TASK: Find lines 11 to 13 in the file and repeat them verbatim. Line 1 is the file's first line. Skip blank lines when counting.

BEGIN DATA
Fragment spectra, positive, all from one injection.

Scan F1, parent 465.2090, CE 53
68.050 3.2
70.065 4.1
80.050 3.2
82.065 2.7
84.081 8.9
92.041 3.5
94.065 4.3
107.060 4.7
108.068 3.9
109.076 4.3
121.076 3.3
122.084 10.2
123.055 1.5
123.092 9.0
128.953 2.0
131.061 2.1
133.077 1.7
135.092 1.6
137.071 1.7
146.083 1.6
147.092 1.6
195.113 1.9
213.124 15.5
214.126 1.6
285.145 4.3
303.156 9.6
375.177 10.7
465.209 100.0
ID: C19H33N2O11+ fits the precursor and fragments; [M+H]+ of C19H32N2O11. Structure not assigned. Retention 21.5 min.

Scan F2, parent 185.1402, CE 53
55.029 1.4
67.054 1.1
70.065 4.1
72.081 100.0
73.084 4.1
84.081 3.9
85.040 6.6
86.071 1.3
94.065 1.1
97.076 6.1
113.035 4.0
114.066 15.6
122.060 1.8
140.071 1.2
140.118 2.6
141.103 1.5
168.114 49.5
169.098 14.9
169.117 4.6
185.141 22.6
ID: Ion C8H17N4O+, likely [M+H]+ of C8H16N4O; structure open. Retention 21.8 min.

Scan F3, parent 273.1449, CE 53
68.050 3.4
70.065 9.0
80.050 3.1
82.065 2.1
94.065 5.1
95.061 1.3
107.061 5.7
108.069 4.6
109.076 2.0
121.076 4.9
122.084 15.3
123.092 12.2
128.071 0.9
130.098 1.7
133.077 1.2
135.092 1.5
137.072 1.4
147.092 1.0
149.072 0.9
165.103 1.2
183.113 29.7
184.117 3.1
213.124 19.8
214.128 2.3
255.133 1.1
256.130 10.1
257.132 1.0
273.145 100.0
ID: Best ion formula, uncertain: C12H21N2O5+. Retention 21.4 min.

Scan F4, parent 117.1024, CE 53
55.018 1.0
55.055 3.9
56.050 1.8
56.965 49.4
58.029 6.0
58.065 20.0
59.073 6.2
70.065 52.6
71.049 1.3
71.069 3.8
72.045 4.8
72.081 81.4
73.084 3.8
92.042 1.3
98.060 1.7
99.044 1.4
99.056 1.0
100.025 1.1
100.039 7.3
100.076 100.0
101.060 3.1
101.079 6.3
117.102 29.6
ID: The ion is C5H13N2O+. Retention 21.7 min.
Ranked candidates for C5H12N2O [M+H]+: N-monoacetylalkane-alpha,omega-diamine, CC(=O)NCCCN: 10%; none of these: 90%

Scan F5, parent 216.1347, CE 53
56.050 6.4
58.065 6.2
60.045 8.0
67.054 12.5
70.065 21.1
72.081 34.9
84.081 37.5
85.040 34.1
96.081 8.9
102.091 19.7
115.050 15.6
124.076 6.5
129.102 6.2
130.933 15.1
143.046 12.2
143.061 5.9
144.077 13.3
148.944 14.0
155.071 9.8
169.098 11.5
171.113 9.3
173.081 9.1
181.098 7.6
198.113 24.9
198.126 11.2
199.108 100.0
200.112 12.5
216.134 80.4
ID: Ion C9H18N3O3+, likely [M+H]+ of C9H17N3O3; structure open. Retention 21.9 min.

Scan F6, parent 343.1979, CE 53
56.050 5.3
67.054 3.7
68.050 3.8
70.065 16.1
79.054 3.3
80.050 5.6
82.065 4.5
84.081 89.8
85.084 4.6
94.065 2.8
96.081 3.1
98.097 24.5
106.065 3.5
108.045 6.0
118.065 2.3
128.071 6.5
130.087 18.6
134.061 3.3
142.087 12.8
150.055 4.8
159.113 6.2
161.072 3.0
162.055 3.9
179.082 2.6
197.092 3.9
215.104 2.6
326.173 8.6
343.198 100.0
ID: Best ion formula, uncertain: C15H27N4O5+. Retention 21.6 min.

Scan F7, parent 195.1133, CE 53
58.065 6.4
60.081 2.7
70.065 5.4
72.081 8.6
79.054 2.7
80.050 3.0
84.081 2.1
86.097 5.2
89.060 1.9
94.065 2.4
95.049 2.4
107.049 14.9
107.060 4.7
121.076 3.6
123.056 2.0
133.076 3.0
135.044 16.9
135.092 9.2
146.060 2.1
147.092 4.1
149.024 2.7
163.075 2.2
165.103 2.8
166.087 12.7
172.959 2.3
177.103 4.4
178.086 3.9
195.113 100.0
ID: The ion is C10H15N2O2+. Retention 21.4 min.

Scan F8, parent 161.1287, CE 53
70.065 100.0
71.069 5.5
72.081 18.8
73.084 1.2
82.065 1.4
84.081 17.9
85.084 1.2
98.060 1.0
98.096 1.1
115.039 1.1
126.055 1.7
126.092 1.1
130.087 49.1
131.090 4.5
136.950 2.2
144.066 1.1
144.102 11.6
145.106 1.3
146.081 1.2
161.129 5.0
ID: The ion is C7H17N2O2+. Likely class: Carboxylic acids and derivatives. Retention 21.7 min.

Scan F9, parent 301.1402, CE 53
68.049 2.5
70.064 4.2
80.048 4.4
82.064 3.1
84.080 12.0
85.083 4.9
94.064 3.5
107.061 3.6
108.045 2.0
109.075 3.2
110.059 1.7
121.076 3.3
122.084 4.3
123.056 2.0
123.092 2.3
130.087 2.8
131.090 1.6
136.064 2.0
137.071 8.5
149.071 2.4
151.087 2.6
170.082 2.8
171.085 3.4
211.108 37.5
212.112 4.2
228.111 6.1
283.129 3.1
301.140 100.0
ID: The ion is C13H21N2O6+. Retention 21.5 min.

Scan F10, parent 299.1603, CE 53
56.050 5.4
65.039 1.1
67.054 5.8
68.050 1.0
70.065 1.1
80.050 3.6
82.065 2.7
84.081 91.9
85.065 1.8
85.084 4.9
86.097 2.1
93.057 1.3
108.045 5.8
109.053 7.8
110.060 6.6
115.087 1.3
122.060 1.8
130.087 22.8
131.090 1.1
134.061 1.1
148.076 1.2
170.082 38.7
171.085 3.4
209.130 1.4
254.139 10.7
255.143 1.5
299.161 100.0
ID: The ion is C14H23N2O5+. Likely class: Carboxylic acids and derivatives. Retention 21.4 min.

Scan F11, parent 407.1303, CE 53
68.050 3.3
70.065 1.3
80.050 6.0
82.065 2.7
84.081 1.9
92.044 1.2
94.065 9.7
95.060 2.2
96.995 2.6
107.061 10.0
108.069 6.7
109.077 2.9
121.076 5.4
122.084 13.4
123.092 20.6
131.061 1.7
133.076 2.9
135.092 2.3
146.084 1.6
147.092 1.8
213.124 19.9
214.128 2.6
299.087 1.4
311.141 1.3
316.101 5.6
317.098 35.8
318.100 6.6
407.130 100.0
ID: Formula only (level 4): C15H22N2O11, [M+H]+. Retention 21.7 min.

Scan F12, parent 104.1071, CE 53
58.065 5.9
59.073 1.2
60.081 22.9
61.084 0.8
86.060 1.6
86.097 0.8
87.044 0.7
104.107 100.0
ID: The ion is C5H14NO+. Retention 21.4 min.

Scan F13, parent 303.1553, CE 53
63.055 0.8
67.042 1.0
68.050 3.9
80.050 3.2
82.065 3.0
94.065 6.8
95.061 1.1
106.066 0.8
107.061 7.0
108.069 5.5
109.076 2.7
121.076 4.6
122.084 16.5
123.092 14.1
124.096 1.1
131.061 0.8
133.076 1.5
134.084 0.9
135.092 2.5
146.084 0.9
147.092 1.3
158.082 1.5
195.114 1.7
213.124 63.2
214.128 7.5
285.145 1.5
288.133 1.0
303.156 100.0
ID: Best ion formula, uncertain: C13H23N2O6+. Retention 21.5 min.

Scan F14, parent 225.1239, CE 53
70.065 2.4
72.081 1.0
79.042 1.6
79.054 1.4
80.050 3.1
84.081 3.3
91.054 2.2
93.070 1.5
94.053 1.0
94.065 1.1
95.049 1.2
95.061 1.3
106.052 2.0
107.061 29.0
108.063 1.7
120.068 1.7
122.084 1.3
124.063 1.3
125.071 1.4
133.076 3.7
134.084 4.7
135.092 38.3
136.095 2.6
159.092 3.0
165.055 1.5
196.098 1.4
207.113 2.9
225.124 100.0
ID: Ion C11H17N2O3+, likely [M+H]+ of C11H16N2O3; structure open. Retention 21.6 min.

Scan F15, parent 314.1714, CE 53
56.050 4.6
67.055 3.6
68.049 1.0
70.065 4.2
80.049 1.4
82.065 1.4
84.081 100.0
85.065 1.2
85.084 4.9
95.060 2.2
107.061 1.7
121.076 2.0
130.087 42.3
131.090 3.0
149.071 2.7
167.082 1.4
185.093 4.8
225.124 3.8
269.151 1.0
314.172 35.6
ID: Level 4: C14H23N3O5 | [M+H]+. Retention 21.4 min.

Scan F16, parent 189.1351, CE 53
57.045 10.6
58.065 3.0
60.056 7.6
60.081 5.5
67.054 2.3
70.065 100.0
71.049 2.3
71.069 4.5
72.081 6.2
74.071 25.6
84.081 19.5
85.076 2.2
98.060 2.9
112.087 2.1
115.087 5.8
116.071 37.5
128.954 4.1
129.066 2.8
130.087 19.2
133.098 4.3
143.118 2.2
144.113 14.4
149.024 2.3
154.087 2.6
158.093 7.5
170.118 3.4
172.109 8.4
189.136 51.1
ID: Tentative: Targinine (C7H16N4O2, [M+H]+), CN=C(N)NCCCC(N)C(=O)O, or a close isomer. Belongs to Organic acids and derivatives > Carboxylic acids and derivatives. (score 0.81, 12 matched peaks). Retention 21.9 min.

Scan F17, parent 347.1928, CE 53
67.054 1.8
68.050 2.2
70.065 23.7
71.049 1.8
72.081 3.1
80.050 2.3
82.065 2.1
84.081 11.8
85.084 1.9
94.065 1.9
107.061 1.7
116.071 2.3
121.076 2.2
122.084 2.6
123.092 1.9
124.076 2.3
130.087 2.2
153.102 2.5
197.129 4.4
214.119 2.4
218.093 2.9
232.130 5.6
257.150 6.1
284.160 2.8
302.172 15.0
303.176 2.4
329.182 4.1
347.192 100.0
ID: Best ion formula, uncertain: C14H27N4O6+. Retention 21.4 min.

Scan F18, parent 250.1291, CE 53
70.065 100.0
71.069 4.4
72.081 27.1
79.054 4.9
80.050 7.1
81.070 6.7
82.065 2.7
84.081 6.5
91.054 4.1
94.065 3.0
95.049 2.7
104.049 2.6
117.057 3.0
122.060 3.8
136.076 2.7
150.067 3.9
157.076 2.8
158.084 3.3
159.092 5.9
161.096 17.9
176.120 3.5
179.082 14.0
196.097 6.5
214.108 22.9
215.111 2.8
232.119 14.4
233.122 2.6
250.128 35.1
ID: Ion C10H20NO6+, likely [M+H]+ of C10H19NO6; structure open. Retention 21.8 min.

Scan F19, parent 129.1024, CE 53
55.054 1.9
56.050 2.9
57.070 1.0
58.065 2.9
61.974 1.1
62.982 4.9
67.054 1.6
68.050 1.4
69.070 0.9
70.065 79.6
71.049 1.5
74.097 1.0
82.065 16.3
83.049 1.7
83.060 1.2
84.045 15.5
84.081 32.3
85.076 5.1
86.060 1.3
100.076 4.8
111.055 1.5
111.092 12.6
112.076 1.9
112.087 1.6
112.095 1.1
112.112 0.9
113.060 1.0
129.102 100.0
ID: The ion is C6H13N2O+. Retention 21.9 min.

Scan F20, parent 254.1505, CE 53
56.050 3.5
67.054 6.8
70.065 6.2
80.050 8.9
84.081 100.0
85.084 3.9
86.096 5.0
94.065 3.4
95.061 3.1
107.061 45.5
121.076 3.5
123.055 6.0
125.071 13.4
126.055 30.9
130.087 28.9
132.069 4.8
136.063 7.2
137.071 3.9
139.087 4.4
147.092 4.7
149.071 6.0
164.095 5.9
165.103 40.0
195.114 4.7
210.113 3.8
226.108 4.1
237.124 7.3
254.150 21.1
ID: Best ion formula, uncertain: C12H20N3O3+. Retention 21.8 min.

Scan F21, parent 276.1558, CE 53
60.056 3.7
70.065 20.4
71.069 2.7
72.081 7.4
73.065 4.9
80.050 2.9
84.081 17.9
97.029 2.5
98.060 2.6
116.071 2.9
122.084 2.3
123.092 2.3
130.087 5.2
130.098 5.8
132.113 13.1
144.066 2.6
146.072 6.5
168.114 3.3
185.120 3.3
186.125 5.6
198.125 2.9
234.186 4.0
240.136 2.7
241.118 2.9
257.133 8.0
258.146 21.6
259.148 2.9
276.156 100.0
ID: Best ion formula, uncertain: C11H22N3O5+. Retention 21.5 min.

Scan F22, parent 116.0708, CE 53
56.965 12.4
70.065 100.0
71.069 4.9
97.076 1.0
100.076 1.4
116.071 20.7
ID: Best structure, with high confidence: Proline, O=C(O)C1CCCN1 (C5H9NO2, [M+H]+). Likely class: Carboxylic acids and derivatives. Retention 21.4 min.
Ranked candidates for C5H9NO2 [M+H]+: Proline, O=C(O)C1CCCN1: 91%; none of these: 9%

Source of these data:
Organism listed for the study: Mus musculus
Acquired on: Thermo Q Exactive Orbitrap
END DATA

108.068 3.9
109.076 4.3
121.076 3.3